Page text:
Global rights group says Malaysia’s human rights marked by ‘two Najibs’

An international rights watchdog has accused Putrajaya of backtracking on its human rights promises after its electoral setback in the 13th general election last May, despite unveiling a slew of reforms before the polls.

“Malaysia in 2013 was marked by a ‘tale of two Najibs’ – promising legal reforms before the election and restoring repressive laws after it,” said Human Rights Watch (HRW) deputy Asia director Phil Robertson, referring to Prime Minister Datuk Seri Najib Razak.

In its World Report 2014, HRW highlighted key issues that plagued Malaysia in 2013, noting that the Barisan Nasional (BN) government stepped up repressive laws after the May 5 polls.

HRW noted that after BN lost the majority vote, Putrajaya passed new repressive laws, arrested opposition activists and further repressed political speech, bringing an “end to Prime Minister Najib Tun Razak’s proclaimed reform agenda”.

“The Malaysian government responded to its electoral setback by curtailing rights rather than respecting them,” Robertson said.

Chief among the issues affecting Malaysia’s human rights reputation was the controversial amendment to the Prevention of Crime Act (PCA) in October, which HRW said restored “some of the abusive practices that had been in the recently abolished Internal Security Act and Emergency Ordinance”.

The report also noted what it described as continued persecution of opposition leader Datuk Seri Anwar Ibrahim on “sodomy” charges. Calling it “politically motivated”, HRW said that Anwar could lose his seat in Parliament besides facing 20 years in prison if found guilty.

Citing the controversial Peaceful Assembly Act (PAA) and the Sedition Act, HRW said rally goers were prosecuted while opposition politicians and civil society activists were accused of sedition.

“At the so-called People’s Uprising Rally in Kuala Lumpur on January 12, 2013, the police set 27 conditions and followed up by investigating rule violations that were either trivial or protected under international law, such as carrying placards with ‘inappropriate slogans’,” the report said.

Among others, HRW noted a protest in Sabah in February 2013 for indigenous rights and fair elections, which the authorities claimed were not an “ordinary” march under the PAA, as well as “hostile investigations” and accusations by government-controlled media on rights groups such as Suaram.

“The Malaysian government investigated Suaram under three different laws between July 2012 and February 2013, under pressure from ministers who publicly attacked Suaram for receiving foreign funds,” it said.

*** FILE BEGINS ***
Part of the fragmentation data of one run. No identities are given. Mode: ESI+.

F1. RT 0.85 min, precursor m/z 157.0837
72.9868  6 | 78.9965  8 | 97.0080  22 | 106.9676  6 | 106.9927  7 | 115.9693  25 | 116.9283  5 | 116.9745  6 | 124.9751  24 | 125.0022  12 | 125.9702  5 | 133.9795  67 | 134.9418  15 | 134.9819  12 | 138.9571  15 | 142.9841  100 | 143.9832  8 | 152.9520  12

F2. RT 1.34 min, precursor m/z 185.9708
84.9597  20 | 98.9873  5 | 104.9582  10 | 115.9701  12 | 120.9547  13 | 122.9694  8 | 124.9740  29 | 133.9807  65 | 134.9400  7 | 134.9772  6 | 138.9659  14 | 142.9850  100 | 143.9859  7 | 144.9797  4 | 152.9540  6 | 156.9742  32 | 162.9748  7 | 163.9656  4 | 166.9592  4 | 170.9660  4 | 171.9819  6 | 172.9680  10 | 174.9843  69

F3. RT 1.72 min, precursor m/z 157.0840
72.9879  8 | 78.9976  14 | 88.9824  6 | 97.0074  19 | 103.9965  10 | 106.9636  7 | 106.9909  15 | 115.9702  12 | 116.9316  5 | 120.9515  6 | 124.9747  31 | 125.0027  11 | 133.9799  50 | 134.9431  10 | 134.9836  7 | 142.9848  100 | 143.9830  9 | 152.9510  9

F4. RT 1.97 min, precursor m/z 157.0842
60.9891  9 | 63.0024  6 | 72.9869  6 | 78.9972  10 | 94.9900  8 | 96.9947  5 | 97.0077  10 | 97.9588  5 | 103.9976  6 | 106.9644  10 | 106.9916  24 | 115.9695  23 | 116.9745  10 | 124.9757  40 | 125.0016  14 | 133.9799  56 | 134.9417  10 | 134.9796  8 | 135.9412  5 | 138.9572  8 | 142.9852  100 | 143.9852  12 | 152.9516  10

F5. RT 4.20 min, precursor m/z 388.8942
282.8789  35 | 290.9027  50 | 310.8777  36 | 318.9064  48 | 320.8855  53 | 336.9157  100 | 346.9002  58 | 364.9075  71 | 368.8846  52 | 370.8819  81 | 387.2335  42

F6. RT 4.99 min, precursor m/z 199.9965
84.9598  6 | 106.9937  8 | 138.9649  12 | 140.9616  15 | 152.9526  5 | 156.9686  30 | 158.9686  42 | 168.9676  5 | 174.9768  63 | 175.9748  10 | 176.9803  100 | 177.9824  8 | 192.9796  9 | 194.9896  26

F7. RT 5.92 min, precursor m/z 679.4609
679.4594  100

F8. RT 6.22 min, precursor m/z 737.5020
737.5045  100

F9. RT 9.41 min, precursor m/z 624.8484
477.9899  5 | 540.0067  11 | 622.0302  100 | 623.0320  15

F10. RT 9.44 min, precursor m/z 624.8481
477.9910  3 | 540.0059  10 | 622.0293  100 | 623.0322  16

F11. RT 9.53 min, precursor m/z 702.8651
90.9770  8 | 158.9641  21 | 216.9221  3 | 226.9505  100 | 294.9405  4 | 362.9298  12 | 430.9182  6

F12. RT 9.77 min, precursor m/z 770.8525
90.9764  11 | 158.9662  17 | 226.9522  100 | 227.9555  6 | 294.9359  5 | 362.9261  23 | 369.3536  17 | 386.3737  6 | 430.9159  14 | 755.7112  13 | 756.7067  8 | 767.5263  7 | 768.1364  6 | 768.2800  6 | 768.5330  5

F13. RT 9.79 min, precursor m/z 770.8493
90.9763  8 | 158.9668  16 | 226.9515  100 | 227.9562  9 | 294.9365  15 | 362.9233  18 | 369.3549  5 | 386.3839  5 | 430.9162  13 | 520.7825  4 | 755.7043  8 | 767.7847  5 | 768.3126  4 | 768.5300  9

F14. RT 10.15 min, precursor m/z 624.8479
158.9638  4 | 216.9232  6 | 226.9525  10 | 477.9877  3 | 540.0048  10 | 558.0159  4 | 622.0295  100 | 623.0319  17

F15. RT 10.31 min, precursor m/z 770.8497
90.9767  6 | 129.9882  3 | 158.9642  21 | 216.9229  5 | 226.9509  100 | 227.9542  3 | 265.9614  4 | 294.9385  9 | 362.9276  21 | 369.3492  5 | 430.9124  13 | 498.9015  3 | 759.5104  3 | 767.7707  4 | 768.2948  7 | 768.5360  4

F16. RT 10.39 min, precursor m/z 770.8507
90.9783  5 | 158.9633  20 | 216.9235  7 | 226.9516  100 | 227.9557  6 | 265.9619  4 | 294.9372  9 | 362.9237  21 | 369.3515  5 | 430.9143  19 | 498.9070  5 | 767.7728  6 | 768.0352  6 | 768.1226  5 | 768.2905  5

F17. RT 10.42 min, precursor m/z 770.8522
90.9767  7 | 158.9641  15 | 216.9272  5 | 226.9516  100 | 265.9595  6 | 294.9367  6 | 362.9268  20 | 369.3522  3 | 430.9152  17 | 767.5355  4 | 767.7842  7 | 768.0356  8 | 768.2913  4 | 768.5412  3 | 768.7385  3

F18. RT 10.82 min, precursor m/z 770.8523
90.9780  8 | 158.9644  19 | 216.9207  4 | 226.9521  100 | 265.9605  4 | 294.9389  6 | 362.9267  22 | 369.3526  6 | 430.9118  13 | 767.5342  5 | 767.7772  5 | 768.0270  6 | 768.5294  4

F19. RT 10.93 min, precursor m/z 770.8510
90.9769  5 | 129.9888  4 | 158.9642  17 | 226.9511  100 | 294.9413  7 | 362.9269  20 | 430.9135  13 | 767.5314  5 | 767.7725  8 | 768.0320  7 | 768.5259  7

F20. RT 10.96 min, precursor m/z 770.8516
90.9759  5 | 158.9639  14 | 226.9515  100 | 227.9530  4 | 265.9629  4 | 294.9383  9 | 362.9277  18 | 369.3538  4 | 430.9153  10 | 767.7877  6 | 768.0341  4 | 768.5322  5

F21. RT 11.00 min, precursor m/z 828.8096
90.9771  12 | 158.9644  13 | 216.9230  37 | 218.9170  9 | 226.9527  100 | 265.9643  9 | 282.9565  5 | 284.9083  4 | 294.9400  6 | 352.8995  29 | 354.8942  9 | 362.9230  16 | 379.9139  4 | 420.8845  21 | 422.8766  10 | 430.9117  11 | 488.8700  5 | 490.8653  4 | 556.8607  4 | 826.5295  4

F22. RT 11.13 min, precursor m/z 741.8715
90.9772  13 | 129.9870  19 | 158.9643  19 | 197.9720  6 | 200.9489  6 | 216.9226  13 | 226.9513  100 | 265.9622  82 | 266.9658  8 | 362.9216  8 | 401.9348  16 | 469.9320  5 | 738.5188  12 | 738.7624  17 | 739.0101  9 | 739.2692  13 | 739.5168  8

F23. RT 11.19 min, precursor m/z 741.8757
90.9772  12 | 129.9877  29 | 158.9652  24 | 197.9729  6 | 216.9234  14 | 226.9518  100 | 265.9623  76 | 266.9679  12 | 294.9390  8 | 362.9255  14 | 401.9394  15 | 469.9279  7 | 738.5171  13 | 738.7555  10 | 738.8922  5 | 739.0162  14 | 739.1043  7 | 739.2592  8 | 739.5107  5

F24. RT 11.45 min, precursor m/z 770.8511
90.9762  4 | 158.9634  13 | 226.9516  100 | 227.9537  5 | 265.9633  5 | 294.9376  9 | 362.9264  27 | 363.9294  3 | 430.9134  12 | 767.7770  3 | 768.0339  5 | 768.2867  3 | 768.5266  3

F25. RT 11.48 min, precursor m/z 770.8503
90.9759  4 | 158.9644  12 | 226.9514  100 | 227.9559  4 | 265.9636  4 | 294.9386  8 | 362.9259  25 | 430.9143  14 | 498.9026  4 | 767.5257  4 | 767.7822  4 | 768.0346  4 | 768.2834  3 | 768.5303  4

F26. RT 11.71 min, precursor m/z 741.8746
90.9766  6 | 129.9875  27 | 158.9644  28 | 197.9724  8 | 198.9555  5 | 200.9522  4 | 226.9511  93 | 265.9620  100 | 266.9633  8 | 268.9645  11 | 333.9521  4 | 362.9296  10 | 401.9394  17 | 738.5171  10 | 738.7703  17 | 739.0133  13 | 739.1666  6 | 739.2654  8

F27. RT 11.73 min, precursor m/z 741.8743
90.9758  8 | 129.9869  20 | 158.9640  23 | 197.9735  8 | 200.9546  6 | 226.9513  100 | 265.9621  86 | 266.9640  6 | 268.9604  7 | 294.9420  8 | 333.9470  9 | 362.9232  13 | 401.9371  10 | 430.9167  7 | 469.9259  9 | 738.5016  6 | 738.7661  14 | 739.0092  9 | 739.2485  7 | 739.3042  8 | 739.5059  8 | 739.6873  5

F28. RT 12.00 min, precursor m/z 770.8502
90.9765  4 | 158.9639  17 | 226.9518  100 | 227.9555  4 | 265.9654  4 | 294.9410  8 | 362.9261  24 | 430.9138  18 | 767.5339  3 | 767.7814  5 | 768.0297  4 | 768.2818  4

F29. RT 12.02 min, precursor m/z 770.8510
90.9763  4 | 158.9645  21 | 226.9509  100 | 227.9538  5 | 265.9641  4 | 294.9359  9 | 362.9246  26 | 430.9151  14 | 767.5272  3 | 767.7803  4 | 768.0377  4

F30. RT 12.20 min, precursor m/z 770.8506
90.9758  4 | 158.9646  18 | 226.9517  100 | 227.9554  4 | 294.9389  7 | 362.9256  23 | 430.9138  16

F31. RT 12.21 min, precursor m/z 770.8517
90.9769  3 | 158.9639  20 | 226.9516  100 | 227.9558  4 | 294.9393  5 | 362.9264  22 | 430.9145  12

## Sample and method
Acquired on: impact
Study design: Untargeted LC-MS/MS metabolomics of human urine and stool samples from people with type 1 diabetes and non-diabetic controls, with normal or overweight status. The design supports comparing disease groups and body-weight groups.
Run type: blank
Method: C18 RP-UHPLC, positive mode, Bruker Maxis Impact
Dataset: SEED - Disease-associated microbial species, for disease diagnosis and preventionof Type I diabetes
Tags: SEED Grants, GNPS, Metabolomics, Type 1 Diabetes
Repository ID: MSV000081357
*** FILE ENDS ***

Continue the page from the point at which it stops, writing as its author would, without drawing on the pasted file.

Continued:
The report also touched on custodial deaths which affected public confidence in the police, adding that the government not only continued to reject an Independent Police Complaints and Misconduct Commission (IPCMC) to probe complaints on police, but the existing Enforcement Agencies Integrity Commission (EAIC) was powerless to take action against such misconduct.

The 667-page report, covering 90 countries, found that Putrajaya has failed to show commitment to human rights by ratifying treaties in the United Nations Human Rights Council.

“Malaysia did not use its membership in the United Nations Human Rights Council from 2010 to 2013 to improve its commitment to international human rights treaties and processes,” it noted.

Malaysia has to date only ratified four international human rights conventions, one of the lowest in the region.

The report noted Putrajaya’s role in blocking lesbian, gay, bisexual, transgender (LGBT) rights from the Asean Human Rights Declaration in November 2012, as well as on rights of migrant workers in the region.

The regressive moves comes after Najib announced Malaysia’s intention last April to seek a non-permanent seat on the United Nations Security Council for the 2015-2016 term.

The country’s restrictive printing act, and its tough laws on associations under the Registrar of Societies, were also mentioned in the report. It said the home minister has “absolute” discretion to declare a society unlawful, adding that registration of groups critical of the government had been deliberately delayed or denied.

“In the coming year Malaysia’s leaders need to urgently reverse that trend, and recognise that promoting and protecting the rights of the people – including political opponents and outspoken activists – is their clear obligation,” said Robertson. – January 21, 2014.